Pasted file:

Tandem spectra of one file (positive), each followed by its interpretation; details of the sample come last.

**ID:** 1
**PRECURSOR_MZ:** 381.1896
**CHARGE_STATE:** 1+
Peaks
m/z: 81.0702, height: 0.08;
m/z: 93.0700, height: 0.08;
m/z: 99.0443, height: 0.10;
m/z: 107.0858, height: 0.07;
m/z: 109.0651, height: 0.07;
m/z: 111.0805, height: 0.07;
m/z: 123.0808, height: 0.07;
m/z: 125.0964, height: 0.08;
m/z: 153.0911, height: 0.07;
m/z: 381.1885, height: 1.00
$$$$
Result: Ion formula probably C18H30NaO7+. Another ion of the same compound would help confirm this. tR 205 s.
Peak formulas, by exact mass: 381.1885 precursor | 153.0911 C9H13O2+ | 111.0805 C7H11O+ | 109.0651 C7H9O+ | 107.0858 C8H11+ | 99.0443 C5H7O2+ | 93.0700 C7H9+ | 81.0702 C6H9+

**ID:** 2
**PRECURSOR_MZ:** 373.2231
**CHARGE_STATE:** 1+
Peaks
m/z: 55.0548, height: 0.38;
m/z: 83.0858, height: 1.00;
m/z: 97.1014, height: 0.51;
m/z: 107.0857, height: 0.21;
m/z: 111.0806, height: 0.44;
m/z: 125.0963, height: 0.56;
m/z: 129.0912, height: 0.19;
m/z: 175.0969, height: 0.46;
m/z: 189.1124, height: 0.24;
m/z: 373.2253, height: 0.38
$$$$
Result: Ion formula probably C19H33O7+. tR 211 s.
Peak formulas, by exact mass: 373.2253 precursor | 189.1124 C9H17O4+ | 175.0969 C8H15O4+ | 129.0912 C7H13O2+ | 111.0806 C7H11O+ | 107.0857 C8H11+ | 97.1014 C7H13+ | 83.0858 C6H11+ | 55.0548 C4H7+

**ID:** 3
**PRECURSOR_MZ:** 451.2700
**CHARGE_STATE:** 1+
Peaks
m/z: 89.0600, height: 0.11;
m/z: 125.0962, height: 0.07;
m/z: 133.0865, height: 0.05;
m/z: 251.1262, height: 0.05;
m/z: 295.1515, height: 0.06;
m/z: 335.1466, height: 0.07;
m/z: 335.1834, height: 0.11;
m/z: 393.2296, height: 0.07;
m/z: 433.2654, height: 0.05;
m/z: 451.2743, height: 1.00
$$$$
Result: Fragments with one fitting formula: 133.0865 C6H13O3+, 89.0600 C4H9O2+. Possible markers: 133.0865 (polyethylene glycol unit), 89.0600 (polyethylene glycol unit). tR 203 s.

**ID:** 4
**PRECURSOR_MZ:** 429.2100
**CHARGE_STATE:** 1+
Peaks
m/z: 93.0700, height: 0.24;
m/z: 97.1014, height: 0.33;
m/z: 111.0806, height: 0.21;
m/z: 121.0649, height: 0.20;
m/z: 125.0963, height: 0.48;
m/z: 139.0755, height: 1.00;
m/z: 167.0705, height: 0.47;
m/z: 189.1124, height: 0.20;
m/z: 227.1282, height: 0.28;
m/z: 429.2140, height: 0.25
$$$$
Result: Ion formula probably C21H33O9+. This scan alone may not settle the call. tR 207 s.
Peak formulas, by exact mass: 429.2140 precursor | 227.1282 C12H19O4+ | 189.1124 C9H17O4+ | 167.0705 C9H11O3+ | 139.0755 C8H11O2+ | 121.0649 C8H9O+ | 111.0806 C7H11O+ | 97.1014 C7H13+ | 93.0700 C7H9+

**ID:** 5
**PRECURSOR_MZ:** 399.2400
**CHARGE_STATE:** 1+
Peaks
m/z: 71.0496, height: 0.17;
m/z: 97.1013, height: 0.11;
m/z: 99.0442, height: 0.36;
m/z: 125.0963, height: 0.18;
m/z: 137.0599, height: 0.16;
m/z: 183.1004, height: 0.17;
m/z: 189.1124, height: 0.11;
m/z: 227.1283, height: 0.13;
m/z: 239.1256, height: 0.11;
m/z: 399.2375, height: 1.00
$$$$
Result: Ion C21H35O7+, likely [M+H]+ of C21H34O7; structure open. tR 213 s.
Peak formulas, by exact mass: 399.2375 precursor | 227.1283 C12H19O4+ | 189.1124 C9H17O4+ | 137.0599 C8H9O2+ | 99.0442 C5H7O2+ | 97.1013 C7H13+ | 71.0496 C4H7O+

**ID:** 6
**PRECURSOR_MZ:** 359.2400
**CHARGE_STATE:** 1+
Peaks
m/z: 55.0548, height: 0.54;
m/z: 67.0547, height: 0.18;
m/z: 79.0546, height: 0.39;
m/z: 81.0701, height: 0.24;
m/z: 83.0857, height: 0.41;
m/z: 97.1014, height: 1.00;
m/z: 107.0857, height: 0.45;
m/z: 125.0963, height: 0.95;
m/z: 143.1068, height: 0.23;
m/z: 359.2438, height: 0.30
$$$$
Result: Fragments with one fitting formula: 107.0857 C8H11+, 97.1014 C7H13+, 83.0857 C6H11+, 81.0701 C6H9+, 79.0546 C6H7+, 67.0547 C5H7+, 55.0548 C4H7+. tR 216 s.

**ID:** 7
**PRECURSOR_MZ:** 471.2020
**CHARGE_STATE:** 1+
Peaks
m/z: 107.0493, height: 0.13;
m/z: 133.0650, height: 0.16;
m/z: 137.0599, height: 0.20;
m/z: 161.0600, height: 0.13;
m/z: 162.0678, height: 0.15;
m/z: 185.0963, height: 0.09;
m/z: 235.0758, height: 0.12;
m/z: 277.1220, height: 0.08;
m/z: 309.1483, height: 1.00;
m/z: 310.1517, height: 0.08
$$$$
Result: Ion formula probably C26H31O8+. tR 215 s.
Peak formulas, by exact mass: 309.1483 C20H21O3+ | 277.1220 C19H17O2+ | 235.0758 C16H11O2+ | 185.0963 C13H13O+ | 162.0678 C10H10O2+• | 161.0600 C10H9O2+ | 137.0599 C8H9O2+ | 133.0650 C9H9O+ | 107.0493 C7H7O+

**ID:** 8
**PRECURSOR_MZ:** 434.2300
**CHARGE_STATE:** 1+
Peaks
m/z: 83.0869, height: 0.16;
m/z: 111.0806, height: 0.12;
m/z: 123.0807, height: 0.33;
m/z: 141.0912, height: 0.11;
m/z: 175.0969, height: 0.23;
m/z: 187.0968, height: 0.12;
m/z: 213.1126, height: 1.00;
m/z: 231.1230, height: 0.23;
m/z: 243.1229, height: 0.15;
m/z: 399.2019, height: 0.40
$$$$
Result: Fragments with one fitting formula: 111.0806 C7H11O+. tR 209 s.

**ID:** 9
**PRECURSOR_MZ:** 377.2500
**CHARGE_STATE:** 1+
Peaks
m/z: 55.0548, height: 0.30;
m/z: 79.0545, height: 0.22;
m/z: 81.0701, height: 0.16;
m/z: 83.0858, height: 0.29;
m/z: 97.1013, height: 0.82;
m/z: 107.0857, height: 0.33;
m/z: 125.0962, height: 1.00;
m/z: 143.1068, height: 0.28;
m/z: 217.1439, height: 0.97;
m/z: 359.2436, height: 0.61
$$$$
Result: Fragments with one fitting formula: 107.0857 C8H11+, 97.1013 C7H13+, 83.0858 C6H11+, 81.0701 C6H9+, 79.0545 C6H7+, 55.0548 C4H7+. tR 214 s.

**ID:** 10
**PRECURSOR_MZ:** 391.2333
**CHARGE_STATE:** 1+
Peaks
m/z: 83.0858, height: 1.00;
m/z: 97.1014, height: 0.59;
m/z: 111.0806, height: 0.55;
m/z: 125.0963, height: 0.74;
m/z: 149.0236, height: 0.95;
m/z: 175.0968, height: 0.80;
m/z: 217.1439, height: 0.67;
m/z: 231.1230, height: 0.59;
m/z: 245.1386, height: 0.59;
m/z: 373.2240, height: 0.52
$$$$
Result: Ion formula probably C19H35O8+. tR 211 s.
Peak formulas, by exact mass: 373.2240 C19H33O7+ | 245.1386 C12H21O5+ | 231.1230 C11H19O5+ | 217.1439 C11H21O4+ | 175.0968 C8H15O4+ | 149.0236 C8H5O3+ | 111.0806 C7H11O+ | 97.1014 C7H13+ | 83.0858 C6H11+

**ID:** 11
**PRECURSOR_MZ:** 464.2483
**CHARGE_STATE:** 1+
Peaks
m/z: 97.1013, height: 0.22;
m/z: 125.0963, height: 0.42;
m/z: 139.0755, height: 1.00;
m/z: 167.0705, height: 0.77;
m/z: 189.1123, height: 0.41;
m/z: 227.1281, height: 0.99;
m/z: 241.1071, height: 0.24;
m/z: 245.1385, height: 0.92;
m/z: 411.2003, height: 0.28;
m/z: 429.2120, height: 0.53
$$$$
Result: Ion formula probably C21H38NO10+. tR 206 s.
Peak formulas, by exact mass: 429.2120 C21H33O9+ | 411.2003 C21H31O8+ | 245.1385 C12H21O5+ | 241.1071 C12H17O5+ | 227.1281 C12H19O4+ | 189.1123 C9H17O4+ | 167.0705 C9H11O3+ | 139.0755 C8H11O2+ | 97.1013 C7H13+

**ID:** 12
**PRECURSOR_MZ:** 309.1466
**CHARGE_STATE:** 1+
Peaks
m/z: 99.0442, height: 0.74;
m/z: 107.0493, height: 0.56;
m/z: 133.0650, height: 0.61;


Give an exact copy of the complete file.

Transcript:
Tandem spectra of one file (positive), each followed by its interpretation; details of the sample come last.

**ID:** 1
**PRECURSOR_MZ:** 381.1896
**CHARGE_STATE:** 1+
Peaks
m/z: 81.0702, height: 0.08;
m/z: 93.0700, height: 0.08;
m/z: 99.0443, height: 0.10;
m/z: 107.0858, height: 0.07;
m/z: 109.0651, height: 0.07;
m/z: 111.0805, height: 0.07;
m/z: 123.0808, height: 0.07;
m/z: 125.0964, height: 0.08;
m/z: 153.0911, height: 0.07;
m/z: 381.1885, height: 1.00
$$$$
Result: Ion formula probably C18H30NaO7+. Another ion of the same compound would help confirm this. tR 205 s.
Peak formulas, by exact mass: 381.1885 precursor | 153.0911 C9H13O2+ | 111.0805 C7H11O+ | 109.0651 C7H9O+ | 107.0858 C8H11+ | 99.0443 C5H7O2+ | 93.0700 C7H9+ | 81.0702 C6H9+

**ID:** 2
**PRECURSOR_MZ:** 373.2231
**CHARGE_STATE:** 1+
Peaks
m/z: 55.0548, height: 0.38;
m/z: 83.0858, height: 1.00;
m/z: 97.1014, height: 0.51;
m/z: 107.0857, height: 0.21;
m/z: 111.0806, height: 0.44;
m/z: 125.0963, height: 0.56;
m/z: 129.0912, height: 0.19;
m/z: 175.0969, height: 0.46;
m/z: 189.1124, height: 0.24;
m/z: 373.2253, height: 0.38
$$$$
Result: Ion formula probably C19H33O7+. tR 211 s.
Peak formulas, by exact mass: 373.2253 precursor | 189.1124 C9H17O4+ | 175.0969 C8H15O4+ | 129.0912 C7H13O2+ | 111.0806 C7H11O+ | 107.0857 C8H11+ | 97.1014 C7H13+ | 83.0858 C6H11+ | 55.0548 C4H7+

**ID:** 3
**PRECURSOR_MZ:** 451.2700
**CHARGE_STATE:** 1+
Peaks
m/z: 89.0600, height: 0.11;
m/z: 125.0962, height: 0.07;
m/z: 133.0865, height: 0.05;
m/z: 251.1262, height: 0.05;
m/z: 295.1515, height: 0.06;
m/z: 335.1466, height: 0.07;
m/z: 335.1834, height: 0.11;
m/z: 393.2296, height: 0.07;
m/z: 433.2654, height: 0.05;
m/z: 451.2743, height: 1.00
$$$$
Result: Fragments with one fitting formula: 133.0865 C6H13O3+, 89.0600 C4H9O2+. Possible markers: 133.0865 (polyethylene glycol unit), 89.0600 (polyethylene glycol unit). tR 203 s.

**ID:** 4
**PRECURSOR_MZ:** 429.2100
**CHARGE_STATE:** 1+
Peaks
m/z: 93.0700, height: 0.24;
m/z: 97.1014, height: 0.33;
m/z: 111.0806, height: 0.21;
m/z: 121.0649, height: 0.20;
m/z: 125.0963, height: 0.48;
m/z: 139.0755, height: 1.00;
m/z: 167.0705, height: 0.47;
m/z: 189.1124, height: 0.20;
m/z: 227.1282, height: 0.28;
m/z: 429.2140, height: 0.25
$$$$
Result: Ion formula probably C21H33O9+. This scan alone may not settle the call. tR 207 s.
Peak formulas, by exact mass: 429.2140 precursor | 227.1282 C12H19O4+ | 189.1124 C9H17O4+ | 167.0705 C9H11O3+ | 139.0755 C8H11O2+ | 121.0649 C8H9O+ | 111.0806 C7H11O+ | 97.1014 C7H13+ | 93.0700 C7H9+

**ID:** 5
**PRECURSOR_MZ:** 399.2400
**CHARGE_STATE:** 1+
Peaks
m/z: 71.0496, height: 0.17;
m/z: 97.1013, height: 0.11;
m/z: 99.0442, height: 0.36;
m/z: 125.0963, height: 0.18;
m/z: 137.0599, height: 0.16;
m/z: 183.1004, height: 0.17;
m/z: 189.1124, height: 0.11;
m/z: 227.1283, height: 0.13;
m/z: 239.1256, height: 0.11;
m/z: 399.2375, height: 1.00
$$$$
Result: Ion C21H35O7+, likely [M+H]+ of C21H34O7; structure open. tR 213 s.
Peak formulas, by exact mass: 399.2375 precursor | 227.1283 C12H19O4+ | 189.1124 C9H17O4+ | 137.0599 C8H9O2+ | 99.0442 C5H7O2+ | 97.1013 C7H13+ | 71.0496 C4H7O+

**ID:** 6
**PRECURSOR_MZ:** 359.2400
**CHARGE_STATE:** 1+
Peaks
m/z: 55.0548, height: 0.54;
m/z: 67.0547, height: 0.18;
m/z: 79.0546, height: 0.39;
m/z: 81.0701, height: 0.24;
m/z: 83.0857, height: 0.41;
m/z: 97.1014, height: 1.00;
m/z: 107.0857, height: 0.45;
m/z: 125.0963, height: 0.95;
m/z: 143.1068, height: 0.23;
m/z: 359.2438, height: 0.30
$$$$
Result: Fragments with one fitting formula: 107.0857 C8H11+, 97.1014 C7H13+, 83.0857 C6H11+, 81.0701 C6H9+, 79.0546 C6H7+, 67.0547 C5H7+, 55.0548 C4H7+. tR 216 s.

**ID:** 7
**PRECURSOR_MZ:** 471.2020
**CHARGE_STATE:** 1+
Peaks
m/z: 107.0493, height: 0.13;
m/z: 133.0650, height: 0.16;
m/z: 137.0599, height: 0.20;
m/z: 161.0600, height: 0.13;
m/z: 162.0678, height: 0.15;
m/z: 185.0963, height: 0.09;
m/z: 235.0758, height: 0.12;
m/z: 277.1220, height: 0.08;
m/z: 309.1483, height: 1.00;
m/z: 310.1517, height: 0.08
$$$$
Result: Ion formula probably C26H31O8+. tR 215 s.
Peak formulas, by exact mass: 309.1483 C20H21O3+ | 277.1220 C19H17O2+ | 235.0758 C16H11O2+ | 185.0963 C13H13O+ | 162.0678 C10H10O2+• | 161.0600 C10H9O2+ | 137.0599 C8H9O2+ | 133.0650 C9H9O+ | 107.0493 C7H7O+

**ID:** 8
**PRECURSOR_MZ:** 434.2300
**CHARGE_STATE:** 1+
Peaks
m/z: 83.0869, height: 0.16;
m/z: 111.0806, height: 0.12;
m/z: 123.0807, height: 0.33;
m/z: 141.0912, height: 0.11;
m/z: 175.0969, height: 0.23;
m/z: 187.0968, height: 0.12;
m/z: 213.1126, height: 1.00;
m/z: 231.1230, height: 0.23;
m/z: 243.1229, height: 0.15;
m/z: 399.2019, height: 0.40
$$$$
Result: Fragments with one fitting formula: 111.0806 C7H11O+. tR 209 s.

**ID:** 9
**PRECURSOR_MZ:** 377.2500
**CHARGE_STATE:** 1+
Peaks
m/z: 55.0548, height: 0.30;
m/z: 79.0545, height: 0.22;
m/z: 81.0701, height: 0.16;
m/z: 83.0858, height: 0.29;
m/z: 97.1013, height: 0.82;
m/z: 107.0857, height: 0.33;
m/z: 125.0962, height: 1.00;
m/z: 143.1068, height: 0.28;
m/z: 217.1439, height: 0.97;
m/z: 359.2436, height: 0.61
$$$$
Result: Fragments with one fitting formula: 107.0857 C8H11+, 97.1013 C7H13+, 83.0858 C6H11+, 81.0701 C6H9+, 79.0545 C6H7+, 55.0548 C4H7+. tR 214 s.

**ID:** 10
**PRECURSOR_MZ:** 391.2333
**CHARGE_STATE:** 1+
Peaks
m/z: 83.0858, height: 1.00;
m/z: 97.1014, height: 0.59;
m/z: 111.0806, height: 0.55;
m/z: 125.0963, height: 0.74;
m/z: 149.0236, height: 0.95;
m/z: 175.0968, height: 0.80;
m/z: 217.1439, height: 0.67;
m/z: 231.1230, height: 0.59;
m/z: 245.1386, height: 0.59;
m/z: 373.2240, height: 0.52
$$$$
Result: Ion formula probably C19H35O8+. tR 211 s.
Peak formulas, by exact mass: 373.2240 C19H33O7+ | 245.1386 C12H21O5+ | 231.1230 C11H19O5+ | 217.1439 C11H21O4+ | 175.0968 C8H15O4+ | 149.0236 C8H5O3+ | 111.0806 C7H11O+ | 97.1014 C7H13+ | 83.0858 C6H11+

**ID:** 11
**PRECURSOR_MZ:** 464.2483
**CHARGE_STATE:** 1+
Peaks
m/z: 97.1013, height: 0.22;
m/z: 125.0963, height: 0.42;
m/z: 139.0755, height: 1.00;
m/z: 167.0705, height: 0.77;
m/z: 189.1123, height: 0.41;
m/z: 227.1281, height: 0.99;
m/z: 241.1071, height: 0.24;
m/z: 245.1385, height: 0.92;
m/z: 411.2003, height: 0.28;
m/z: 429.2120, height: 0.53
$$$$
Result: Ion formula probably C21H38NO10+. tR 206 s.
Peak formulas, by exact mass: 429.2120 C21H33O9+ | 411.2003 C21H31O8+ | 245.1385 C12H21O5+ | 241.1071 C12H17O5+ | 227.1281 C12H19O4+ | 189.1123 C9H17O4+ | 167.0705 C9H11O3+ | 139.0755 C8H11O2+ | 97.1013 C7H13+

**ID:** 12
**PRECURSOR_MZ:** 309.1466
**CHARGE_STATE:** 1+
Peaks
m/z: 99.0442, height: 0.74;
m/z: 107.0493, height: 0.56;
m/z: 133.0650, height: 0.61;